As to the "Witch Doctor", I find it interesting that you never wrote back to tell us what your "expertise" is.  My family did extensive research of the various treatments for thymoma and everything led us back to Dr. Loehrer.  He has more experience with this type of cancer than most other doctors in the entire country.  He is one of the best in his field, so yes, he is INDEED an expert.  We would highly recommend him and his team of experts at the IU Medical Center to anyone else who is diagnosed with Thymoma. 

As far as Shellybean's mom (also my mom) she had her surgery back at the beginning of June.  It was an extremely invasive procedure as the thymoma had grown to several arteries (all which had to be replaced), her nerve to her vocal cords, and the top of her right lung, just to mention some of it.  Dr. Kessler at IU's Cancer Pavilion did a terrific job.  He is kind and caring and an expert in his field.   We are all very thankful to have him taking care of her.  Though the surgery was intense, we feel my mom got the best possible care from her team of surgeons.  She is currently still recovering from the surgery and will be undergoing 5 weeks of 5 days a week radiation therapy after she recovers fully from her surgery.  Does anyone have any advice as to what to expect from radiation?  Chemotherapy was so rough on her, she was in the hospital after every treatment (except one) because her white and red blood cell count crashed.  We are praying that radiation therapy goes easy, or at least much easier than everything else she has been through.  Any information or advice as to what to expect will be greatly appreciated.

RE: Thymoma

by Whobaby on Fri Aug 17, 2007 12:00 AM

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Hi, My father was diagnosed with thymoma over a year ago and it has been a tough journey for him and my family. His thymoma is very very rare. He went it for surgery and they found that it was completely inoperable. His tumor is rock hard, not soft tissue. They had to get a chisel to collect a sample of the tumor. His cancer has branched out from the thymus and has wrapped around many vital organs (heart, lungs, aorta, ect.). After learning that surgery was not an option, they continued his treatment with radiation. He did radiation for 36 sessions at the highest possible level of radiation. He went everyday except for the weekends. It was very hard on him physically. He can no longer go in the sun without a shirt or risk skin cancer, he also has a hard time catching his breathe because part of his lung was destroyed during treatment. With that said, the results of treatment are better than we ever expected. His tumor has shrank and has not grown any larger. The cancer will always be there, and he takes pain medication everyday for it, but the radiologist recently informed my father that he should "start planning for the rest of his life." This cancer is not easy to deal with, but survival is possible.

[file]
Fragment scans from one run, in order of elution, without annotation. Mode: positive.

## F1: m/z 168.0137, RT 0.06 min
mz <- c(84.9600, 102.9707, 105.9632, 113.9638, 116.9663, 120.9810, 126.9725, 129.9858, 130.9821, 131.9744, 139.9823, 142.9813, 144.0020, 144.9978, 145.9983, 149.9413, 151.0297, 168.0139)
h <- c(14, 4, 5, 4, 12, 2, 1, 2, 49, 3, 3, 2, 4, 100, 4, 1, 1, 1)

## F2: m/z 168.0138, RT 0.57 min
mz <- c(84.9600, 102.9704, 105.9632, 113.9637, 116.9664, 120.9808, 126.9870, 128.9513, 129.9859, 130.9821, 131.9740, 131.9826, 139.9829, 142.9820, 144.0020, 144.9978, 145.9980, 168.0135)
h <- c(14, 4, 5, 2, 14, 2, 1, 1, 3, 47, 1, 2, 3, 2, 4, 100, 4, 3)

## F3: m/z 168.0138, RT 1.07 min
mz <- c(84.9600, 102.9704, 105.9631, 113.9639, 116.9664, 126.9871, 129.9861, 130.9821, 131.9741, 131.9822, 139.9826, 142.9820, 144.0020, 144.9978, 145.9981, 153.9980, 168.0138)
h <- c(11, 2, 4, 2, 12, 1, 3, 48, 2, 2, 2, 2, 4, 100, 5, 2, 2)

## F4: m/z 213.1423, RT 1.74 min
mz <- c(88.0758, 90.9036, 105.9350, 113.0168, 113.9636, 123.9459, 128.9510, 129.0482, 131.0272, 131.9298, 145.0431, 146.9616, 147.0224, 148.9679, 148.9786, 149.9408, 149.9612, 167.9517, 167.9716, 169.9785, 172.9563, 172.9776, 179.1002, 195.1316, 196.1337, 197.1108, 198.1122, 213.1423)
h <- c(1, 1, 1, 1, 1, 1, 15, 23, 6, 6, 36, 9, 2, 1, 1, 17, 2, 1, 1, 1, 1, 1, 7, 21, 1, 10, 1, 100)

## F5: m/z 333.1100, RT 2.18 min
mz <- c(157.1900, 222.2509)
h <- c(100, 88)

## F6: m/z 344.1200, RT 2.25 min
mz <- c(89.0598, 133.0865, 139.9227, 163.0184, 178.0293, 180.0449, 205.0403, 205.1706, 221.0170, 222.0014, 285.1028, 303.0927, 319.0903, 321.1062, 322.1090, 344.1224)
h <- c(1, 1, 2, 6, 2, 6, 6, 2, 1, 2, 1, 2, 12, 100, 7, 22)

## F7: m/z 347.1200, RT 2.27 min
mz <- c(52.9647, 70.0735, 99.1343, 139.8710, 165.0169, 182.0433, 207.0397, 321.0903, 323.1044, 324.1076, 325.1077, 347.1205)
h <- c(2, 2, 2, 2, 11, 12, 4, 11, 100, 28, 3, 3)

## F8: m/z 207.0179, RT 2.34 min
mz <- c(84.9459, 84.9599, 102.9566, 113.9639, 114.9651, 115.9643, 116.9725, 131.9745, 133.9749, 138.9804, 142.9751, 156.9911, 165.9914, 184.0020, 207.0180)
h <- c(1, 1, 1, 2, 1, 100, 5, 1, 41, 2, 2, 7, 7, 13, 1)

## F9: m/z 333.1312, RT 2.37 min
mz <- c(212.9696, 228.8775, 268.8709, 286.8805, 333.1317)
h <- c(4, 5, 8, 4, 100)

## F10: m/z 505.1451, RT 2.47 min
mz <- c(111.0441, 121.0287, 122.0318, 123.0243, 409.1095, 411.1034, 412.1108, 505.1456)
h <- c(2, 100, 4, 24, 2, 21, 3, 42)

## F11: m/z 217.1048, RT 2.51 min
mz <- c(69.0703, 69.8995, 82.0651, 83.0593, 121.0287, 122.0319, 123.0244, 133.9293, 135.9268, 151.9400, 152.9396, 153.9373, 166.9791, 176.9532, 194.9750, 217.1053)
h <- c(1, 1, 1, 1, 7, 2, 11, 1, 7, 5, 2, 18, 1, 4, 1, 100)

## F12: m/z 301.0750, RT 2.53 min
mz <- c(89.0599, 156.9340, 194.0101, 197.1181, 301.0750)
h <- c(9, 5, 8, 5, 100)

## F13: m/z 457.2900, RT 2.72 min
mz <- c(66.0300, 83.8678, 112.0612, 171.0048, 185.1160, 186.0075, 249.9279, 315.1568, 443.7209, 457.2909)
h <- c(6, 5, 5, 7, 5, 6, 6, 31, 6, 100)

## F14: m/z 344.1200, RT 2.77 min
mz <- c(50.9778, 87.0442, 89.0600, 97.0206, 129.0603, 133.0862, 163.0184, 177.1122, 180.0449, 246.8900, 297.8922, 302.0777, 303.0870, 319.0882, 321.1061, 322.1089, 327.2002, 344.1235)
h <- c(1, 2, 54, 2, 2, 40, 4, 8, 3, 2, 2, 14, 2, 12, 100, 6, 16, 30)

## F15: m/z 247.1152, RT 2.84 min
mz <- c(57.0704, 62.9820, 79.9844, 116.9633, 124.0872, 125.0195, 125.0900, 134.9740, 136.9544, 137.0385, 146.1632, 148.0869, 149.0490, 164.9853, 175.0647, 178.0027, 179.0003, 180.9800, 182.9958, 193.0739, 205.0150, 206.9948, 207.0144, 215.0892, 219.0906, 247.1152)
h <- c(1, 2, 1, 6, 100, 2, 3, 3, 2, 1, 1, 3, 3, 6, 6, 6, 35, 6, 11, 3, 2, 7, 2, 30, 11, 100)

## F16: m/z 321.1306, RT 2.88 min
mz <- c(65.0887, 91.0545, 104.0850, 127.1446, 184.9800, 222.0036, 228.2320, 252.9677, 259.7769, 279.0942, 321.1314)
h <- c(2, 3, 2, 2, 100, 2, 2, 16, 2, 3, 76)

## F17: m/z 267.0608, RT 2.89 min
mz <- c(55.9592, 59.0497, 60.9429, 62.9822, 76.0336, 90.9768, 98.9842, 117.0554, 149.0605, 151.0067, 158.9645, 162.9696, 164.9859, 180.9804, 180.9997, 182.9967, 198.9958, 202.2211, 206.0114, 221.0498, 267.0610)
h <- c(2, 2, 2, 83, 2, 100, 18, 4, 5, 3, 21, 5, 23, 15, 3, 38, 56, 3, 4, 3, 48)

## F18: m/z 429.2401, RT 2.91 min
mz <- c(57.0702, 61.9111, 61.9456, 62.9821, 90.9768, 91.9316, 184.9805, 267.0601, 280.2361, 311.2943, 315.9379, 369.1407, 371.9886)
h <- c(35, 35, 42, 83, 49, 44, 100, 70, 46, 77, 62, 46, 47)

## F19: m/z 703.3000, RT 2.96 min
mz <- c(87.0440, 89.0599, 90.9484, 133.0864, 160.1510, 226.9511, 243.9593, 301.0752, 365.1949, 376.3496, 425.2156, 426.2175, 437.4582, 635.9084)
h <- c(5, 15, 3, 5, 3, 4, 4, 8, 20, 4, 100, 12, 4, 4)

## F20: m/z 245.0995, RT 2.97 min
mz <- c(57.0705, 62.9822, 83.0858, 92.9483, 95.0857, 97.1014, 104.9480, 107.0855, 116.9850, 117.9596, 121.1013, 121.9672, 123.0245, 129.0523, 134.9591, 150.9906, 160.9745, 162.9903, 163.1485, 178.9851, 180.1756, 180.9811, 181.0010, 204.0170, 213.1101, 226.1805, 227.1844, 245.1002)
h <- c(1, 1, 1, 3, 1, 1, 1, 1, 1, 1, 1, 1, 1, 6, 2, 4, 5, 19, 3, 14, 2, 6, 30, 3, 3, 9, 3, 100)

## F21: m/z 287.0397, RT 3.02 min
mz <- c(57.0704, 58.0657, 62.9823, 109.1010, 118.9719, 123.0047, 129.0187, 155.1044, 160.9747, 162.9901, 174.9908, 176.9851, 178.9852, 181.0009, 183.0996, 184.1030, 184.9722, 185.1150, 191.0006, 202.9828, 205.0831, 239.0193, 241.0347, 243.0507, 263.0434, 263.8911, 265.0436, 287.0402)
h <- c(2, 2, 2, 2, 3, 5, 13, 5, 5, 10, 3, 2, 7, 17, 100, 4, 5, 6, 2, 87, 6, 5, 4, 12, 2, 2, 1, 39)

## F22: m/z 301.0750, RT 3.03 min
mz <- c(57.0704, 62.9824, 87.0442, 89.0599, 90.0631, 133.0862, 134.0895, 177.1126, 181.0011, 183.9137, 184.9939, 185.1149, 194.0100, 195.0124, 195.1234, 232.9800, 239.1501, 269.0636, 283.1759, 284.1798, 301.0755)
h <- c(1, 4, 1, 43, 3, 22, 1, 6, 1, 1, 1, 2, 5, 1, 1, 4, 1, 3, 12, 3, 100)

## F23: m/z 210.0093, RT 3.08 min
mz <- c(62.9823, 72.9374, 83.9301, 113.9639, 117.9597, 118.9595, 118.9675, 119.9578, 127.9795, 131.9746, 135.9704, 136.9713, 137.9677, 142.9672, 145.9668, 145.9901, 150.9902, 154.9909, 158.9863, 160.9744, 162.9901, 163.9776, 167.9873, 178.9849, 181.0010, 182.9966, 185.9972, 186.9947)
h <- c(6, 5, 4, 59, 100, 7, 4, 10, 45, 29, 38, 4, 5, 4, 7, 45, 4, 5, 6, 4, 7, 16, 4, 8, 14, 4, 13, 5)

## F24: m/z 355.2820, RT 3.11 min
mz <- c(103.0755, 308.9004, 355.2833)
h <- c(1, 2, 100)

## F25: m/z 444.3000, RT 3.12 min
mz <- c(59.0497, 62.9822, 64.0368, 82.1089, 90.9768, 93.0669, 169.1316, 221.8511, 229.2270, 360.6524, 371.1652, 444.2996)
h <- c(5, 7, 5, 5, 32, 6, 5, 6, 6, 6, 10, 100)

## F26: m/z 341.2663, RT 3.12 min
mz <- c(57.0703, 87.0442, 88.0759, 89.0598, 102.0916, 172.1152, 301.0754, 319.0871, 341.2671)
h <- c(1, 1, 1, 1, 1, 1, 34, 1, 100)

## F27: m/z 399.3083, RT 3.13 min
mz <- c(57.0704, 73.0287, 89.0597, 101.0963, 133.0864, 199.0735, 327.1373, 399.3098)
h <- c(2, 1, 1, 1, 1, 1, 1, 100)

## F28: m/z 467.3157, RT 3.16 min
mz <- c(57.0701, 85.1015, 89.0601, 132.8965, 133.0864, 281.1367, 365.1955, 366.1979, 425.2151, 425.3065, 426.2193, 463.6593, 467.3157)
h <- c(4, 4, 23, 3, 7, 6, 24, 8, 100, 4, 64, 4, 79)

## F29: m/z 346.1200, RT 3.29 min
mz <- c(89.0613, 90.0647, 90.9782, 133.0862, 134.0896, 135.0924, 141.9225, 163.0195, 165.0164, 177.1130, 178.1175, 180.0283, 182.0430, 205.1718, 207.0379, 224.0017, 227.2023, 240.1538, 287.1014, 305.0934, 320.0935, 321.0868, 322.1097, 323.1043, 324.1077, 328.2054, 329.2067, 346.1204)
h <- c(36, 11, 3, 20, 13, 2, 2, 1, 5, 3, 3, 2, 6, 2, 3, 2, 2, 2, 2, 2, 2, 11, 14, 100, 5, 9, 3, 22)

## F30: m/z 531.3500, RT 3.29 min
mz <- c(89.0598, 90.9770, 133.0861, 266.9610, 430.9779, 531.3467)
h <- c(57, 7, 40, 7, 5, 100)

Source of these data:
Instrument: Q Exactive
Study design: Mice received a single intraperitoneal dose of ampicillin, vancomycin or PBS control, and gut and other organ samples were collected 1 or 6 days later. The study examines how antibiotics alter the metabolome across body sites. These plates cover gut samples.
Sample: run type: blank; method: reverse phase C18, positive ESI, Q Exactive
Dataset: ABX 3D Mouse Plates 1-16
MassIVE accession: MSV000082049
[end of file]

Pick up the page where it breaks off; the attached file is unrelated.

RE: Thymoma

by SybleWright on Tue Jul 08, 2008 12:00 AM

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Hi everyone,

  I am new to this website. But am glad I found it. I am wondering if anyone has a recurrence of thymoma cancer?? My husband was diagnosed with it a little over a year ago. We had chemo treatments and then had surgery to remove it. We did have Dr.Kesler and also Dr, Loehrer from Indiana. I cant say enough good things about these 2 dr's. I found them because I found they were the best in this type of cancer. I still feel the same way and still will travel from western Ny to Indiana to have them care for my husband.

 We have been having follow up appointments and this time they found 2 small spots. Were now waiting for the biopsy report. As you all know the waiting game is hard.

My email is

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Thank You